At long last, Transmeta Corp. on Tuesday will take the wraps off of its TM8000, the companys next big chance to move back into mainstream computing.
Transmeta will launch the TM8000 or “Efficeon” processor at the Microprocessor Forum in San Jose, Calif., following the disclosure of various details about the chip over the last few months. The company is positioning the chip squarely against Intel Corp.s Pentium M “Banias” processor, and the Centrino platform built upon it, claiming that several internal tests show that the TM8000 outperforms Intels contenders in integer and floating-point performance, while offering lower power.
Transmeta executives are expected to disclose that the TM8000 will be released at speeds ranging from between 1.0GHz and 1.3GHz this fall, with the processors average power consumption ranging from between 5 and 14 watts. A second generation of the family is planned for 2004, with speeds ranging up to 2.0GHz.
Transmeta will announce three versions of the Efficeon processor: the TM8600, with a full megabyte of on-chip Level-2 cache; the TM8300, with a 512KB L2 cache, and a version of the TM8600 that will fit into a smaller package size, dubbed the TM8620.
Nvidia Corp. will support the Efficeon launch with a special version of its Nforce3 chipset.
According to Transmeta, the Efficeon platform is competitive to the Centrino on several levels, including speed, power consumption and die size.
On a clock-per-clock basis, the Efficeon platform will outperform the Centrino on several benchmarks, the company will claim. Improvements, include a two-times performance jump while calculating AES encryption algorithms as well as higher floating-point and graphics performance. The chip performs eight instructions per clock, double that of the Crusoe.
According to Transmeta, the Efficeon at idle consumes 0.18 watts, about eight times less power than the Centrino. The nForce3 Go chipset actually throttles the processor in response to load, using the Transmeta LongRun technology, according to Bill Henry, director of the mobile management group at Nvidia.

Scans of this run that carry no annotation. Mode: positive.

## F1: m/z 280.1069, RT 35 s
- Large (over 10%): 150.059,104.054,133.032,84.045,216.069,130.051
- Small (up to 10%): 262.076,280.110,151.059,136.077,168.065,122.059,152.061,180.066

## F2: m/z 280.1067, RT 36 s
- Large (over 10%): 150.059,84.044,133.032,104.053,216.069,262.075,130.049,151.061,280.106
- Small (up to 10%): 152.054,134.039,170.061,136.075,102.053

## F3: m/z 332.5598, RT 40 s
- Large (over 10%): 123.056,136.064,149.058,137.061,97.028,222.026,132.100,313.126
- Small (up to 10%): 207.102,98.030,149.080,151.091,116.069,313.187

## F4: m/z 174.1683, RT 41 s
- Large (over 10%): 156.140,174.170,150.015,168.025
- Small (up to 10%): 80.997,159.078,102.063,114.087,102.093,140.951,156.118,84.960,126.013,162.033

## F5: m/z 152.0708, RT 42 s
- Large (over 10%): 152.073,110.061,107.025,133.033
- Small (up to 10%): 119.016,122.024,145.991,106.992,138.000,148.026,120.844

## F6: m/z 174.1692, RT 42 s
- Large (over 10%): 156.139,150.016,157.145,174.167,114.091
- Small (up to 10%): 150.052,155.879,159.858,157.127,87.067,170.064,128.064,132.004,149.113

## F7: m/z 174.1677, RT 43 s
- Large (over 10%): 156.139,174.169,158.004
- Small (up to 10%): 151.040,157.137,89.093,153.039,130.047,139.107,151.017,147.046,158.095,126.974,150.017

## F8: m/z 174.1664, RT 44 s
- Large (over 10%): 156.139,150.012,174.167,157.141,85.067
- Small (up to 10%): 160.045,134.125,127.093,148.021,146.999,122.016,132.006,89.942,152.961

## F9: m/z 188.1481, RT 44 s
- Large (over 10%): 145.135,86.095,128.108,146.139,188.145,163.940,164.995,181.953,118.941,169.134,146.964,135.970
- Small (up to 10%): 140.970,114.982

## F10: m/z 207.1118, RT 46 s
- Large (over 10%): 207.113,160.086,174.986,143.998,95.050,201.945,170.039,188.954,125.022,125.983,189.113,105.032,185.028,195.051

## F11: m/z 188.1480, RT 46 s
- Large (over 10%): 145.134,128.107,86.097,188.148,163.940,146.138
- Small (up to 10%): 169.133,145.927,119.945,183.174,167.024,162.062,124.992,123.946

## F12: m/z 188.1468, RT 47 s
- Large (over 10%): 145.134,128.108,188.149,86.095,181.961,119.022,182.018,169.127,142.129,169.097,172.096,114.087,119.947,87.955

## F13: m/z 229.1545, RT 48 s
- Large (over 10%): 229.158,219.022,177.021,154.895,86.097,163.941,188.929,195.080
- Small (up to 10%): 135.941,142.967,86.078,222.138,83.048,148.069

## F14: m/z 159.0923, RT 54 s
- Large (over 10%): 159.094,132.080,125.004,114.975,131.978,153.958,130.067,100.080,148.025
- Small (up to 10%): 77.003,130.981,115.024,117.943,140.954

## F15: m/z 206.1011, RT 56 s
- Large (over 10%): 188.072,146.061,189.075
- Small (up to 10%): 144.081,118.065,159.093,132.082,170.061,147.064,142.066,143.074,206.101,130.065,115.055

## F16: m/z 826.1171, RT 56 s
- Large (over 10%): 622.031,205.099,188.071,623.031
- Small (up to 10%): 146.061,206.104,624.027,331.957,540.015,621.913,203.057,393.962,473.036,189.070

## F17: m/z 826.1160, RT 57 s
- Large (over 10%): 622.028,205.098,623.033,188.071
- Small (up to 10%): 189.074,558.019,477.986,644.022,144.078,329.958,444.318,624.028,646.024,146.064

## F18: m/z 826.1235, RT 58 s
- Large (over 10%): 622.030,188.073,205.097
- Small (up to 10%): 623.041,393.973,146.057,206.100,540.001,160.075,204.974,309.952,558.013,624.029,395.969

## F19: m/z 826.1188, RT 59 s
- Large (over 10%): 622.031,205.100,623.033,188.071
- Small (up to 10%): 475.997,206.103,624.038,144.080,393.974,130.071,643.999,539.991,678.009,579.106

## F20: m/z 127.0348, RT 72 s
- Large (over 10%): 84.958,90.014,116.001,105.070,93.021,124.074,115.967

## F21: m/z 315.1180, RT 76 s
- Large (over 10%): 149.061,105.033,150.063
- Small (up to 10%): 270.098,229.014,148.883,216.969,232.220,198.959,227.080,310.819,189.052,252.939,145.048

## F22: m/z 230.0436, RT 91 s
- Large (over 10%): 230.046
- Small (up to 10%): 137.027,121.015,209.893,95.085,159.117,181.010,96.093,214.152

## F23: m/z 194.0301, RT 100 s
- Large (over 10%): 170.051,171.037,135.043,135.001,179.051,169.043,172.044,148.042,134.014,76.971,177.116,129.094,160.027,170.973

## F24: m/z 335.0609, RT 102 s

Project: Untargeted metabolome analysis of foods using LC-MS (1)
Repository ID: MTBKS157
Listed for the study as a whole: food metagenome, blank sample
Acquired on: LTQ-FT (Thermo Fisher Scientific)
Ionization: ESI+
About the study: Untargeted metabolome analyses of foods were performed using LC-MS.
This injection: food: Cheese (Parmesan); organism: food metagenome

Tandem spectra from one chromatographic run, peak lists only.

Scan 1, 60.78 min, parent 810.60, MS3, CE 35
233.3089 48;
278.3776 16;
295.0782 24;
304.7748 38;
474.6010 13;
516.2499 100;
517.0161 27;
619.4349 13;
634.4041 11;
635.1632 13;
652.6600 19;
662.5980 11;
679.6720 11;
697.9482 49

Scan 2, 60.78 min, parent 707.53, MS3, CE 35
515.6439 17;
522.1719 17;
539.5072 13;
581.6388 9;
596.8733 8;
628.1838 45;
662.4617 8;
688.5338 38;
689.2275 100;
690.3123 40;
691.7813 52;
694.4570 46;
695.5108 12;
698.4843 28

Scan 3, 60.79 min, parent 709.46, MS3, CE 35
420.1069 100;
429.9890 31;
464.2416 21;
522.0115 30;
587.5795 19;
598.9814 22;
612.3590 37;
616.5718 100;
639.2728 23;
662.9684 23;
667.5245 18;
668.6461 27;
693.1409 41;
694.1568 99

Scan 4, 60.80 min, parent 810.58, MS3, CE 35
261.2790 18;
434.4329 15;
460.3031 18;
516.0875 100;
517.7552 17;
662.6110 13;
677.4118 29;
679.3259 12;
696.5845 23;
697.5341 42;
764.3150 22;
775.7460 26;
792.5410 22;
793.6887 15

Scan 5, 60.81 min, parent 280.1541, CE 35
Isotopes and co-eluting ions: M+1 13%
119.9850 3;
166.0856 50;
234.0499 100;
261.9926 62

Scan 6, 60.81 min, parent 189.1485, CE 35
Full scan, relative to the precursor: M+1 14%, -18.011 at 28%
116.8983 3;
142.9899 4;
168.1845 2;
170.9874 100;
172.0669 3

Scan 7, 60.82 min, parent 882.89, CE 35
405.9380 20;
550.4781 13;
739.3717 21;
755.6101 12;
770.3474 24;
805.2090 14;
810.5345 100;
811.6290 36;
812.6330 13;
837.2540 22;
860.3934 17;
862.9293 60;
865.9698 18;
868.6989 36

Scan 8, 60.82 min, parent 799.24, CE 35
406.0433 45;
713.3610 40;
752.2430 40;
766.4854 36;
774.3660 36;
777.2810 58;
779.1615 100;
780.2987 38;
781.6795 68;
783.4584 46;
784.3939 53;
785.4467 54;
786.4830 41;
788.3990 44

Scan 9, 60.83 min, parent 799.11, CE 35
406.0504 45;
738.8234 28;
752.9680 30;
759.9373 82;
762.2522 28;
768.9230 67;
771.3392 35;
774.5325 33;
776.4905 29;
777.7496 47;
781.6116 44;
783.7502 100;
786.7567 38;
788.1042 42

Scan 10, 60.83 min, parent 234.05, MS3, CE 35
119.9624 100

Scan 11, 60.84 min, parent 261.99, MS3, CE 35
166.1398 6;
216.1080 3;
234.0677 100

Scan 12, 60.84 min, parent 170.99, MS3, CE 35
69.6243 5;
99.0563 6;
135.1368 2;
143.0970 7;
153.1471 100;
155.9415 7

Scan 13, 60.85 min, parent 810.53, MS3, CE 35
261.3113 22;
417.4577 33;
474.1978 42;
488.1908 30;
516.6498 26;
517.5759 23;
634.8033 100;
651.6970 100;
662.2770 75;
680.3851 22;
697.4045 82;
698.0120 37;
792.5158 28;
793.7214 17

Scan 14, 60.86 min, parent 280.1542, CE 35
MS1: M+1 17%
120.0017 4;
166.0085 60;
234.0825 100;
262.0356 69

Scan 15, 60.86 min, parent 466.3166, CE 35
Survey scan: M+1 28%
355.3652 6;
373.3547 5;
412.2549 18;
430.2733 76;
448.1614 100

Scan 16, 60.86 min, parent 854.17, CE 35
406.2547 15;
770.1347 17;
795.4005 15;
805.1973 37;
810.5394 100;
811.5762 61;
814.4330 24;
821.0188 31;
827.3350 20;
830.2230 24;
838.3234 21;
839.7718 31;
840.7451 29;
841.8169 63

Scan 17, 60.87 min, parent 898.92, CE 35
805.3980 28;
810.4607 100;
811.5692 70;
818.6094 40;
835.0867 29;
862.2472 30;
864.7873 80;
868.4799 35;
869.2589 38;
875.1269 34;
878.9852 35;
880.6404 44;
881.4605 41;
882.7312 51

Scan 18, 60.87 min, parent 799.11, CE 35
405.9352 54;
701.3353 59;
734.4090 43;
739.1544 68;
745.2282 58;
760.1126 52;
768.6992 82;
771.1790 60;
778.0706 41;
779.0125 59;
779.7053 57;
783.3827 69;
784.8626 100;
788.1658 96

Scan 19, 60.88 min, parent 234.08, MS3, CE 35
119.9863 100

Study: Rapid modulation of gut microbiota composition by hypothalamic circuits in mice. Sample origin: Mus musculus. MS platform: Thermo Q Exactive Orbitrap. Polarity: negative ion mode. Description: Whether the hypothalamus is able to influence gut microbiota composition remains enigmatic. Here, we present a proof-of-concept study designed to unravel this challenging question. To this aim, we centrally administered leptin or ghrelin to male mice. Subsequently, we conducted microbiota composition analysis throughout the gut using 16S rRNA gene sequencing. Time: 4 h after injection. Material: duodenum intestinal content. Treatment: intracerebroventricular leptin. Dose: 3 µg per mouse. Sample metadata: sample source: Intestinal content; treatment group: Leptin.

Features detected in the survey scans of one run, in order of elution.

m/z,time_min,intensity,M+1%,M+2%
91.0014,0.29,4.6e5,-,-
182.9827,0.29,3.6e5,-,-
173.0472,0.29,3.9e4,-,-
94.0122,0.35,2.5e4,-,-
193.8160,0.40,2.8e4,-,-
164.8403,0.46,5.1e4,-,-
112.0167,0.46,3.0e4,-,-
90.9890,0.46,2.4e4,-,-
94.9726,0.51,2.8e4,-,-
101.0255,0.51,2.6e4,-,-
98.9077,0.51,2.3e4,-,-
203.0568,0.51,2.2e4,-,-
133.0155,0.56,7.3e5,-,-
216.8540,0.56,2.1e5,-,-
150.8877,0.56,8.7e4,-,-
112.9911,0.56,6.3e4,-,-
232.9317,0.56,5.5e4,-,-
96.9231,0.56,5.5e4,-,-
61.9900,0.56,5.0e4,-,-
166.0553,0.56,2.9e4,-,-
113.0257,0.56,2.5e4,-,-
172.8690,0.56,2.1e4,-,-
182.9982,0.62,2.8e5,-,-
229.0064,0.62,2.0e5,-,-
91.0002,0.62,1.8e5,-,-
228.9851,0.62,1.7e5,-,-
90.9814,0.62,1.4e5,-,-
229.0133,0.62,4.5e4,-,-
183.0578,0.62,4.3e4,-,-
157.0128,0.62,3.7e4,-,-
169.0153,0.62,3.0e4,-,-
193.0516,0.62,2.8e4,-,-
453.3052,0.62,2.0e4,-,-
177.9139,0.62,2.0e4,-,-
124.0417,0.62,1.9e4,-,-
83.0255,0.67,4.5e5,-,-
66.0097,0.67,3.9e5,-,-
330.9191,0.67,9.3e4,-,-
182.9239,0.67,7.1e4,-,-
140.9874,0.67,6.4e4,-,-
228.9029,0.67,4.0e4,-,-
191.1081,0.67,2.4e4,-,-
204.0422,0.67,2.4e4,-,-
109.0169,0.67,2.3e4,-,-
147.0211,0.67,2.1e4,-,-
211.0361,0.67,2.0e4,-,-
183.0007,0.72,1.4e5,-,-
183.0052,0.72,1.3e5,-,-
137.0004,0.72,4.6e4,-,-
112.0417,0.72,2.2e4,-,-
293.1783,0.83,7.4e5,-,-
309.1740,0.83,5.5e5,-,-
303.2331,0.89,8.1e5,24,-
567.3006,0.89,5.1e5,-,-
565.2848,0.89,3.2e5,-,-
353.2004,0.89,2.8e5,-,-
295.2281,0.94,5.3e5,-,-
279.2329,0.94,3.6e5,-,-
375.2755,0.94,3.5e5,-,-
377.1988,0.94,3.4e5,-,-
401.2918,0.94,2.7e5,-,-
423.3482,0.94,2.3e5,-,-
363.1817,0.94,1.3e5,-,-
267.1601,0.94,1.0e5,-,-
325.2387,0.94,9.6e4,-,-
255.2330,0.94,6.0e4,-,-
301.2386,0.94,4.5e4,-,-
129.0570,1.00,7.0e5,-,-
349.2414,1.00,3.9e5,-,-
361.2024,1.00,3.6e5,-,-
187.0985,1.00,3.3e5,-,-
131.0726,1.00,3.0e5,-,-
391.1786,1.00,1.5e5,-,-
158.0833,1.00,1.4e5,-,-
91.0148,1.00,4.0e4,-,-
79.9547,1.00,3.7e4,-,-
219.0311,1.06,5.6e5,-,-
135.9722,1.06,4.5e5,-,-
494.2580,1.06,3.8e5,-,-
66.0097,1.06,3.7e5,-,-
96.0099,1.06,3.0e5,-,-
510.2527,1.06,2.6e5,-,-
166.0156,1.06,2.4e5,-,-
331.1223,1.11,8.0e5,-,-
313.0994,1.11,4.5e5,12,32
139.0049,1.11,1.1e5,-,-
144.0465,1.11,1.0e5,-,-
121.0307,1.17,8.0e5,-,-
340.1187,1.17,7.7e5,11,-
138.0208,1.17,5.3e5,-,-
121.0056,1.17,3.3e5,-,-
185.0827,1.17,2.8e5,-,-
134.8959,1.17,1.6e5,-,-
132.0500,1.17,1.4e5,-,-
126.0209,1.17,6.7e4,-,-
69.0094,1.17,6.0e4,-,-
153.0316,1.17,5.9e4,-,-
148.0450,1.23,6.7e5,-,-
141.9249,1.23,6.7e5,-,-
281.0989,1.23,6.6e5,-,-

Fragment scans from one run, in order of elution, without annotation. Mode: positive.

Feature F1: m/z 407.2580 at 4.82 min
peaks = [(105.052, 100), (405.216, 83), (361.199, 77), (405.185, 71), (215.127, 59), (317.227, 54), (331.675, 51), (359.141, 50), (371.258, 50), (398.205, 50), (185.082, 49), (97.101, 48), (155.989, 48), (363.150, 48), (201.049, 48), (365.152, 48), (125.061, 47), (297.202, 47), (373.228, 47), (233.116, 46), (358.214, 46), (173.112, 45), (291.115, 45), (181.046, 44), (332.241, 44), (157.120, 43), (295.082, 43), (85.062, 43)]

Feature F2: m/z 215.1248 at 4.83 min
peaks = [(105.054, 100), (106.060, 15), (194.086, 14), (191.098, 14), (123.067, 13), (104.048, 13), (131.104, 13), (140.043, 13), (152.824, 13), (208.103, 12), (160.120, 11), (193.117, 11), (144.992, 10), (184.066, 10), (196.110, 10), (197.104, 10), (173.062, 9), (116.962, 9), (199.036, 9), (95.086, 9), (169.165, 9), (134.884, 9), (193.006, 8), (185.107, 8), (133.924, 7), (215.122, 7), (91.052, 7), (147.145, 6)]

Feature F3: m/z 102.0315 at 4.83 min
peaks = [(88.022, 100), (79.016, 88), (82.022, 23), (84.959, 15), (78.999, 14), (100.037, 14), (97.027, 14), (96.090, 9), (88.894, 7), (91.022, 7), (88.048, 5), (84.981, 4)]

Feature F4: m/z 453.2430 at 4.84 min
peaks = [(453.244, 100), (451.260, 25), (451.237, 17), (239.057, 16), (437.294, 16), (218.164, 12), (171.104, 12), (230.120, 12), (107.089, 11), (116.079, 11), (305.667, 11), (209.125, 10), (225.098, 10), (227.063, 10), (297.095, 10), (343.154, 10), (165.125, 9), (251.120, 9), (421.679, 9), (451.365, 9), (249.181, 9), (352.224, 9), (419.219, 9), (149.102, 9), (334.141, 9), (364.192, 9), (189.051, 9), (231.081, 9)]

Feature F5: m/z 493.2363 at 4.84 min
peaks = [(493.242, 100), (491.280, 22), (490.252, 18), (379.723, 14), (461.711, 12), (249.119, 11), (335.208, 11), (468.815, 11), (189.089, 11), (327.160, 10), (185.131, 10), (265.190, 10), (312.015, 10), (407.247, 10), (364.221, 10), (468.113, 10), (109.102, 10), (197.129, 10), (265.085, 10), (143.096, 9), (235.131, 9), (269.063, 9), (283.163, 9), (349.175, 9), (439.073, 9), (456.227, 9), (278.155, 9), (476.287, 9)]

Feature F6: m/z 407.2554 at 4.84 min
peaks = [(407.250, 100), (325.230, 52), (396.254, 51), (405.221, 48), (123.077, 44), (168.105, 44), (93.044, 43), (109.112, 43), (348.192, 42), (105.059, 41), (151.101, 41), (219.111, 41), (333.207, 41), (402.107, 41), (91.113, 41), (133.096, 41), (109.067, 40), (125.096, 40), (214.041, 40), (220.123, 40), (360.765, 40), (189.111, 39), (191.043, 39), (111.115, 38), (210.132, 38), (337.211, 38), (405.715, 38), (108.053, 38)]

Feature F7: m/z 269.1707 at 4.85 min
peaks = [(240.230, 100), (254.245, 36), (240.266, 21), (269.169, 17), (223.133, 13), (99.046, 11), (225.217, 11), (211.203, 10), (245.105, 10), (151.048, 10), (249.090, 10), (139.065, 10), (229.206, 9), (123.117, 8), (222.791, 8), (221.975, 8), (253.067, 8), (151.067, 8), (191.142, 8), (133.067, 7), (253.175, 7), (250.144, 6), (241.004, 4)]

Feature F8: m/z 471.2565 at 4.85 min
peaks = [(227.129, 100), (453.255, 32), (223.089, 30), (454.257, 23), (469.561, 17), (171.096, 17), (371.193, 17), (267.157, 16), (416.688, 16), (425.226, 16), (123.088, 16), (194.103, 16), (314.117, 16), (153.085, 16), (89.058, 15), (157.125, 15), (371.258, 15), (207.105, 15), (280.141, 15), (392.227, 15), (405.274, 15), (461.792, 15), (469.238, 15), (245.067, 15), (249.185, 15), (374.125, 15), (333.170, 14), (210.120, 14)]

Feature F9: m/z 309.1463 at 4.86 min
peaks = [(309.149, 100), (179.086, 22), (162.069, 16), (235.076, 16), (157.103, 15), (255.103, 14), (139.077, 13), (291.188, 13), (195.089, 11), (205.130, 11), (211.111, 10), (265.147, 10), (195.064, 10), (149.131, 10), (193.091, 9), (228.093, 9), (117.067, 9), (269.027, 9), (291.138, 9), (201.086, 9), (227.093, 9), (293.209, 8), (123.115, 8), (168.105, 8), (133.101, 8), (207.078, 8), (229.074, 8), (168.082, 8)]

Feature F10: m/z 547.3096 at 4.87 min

In die space, Transmetas TM8600 plus the Nvidia Nforce3 Go 120 chipset have a footprint of 2,066 square millimeters of board space, compared to an Intel Pentium M and its own chipset, which Transmeta said requires just under 3,600 square mms. And the TM8000 requires 119 sq. mm of die space using a 130-nm process.
Like Advanced Micro Devices Inc.s Opteron processor, the Efficeon will integrate a memory controller, which will connect to DDR-400 memory. The processor will also contain an AGP 4X link to external graphics, as well as a HyperTransport connection to the so-called “south-bridge” components on a logic board.
The Efficeon chip will be available at 1.0-, 1.1-, 1.2-, and 1.3-GHz speeds. It will ship in the fourth quarter, when prices are announced.
Transmeta will also take the wraps off LongRun2 in a separate presentation at the Forum. LongRun2 will allow the processors internal code-morphing software to manage leakage current, Swift said. Leakage current trickles across the silicon gates and wastes power when the processor is not in use.
For Transmeta, the companys past optimistic predictions have outstripped reality. The company has reported annual losses since the companys launch in 2000, and for most of its history, the companys pro-forma and net losses for each quarter have outstripped its revenues. During that time, the companys Crusoe processor has been positioned to a number of market segments, including notebooks, handhelds, and the embedded processor market.
According to analyst group iSuppli Corp., Transmeta ranks last in 32-bit CPU revenue, trailing companies like Atmel Corp., Fujitsu Ltd., and Marvell Technology Group, with a bare 0.1 percent market share. Transmetas overall CPU revenue fell 27.8 percent from 2001 to 2002 to approximately $26 million, placing the company 17th out of all 19 CPU vendors.
On Tuesday, David Ditzel, the co-founder, vice-chairman and CTO of Transmeta, will describe the TM8000 at Microprocessor Forum. The company hopes the presentation will be the first step in wooing more OEM PC vendors back to its fold.
Transmeta executives said theyve learned a number of lessons from the Crusoe, the companys first processor. While the Crusoe carried the torch for “all-day” computing, the company said its OEMs still wanted more.
“In many ways what we did was revolutionary in the industry, and now its safe to say that the Efficeon processor takes energy efficiency and adds power efficiency,” said Art Swift, Transmeta senior vice president of marketing and a former executive of several Cirrus divisions. “But its safe to say customers wanted more performance than the Crusoe could deliver.”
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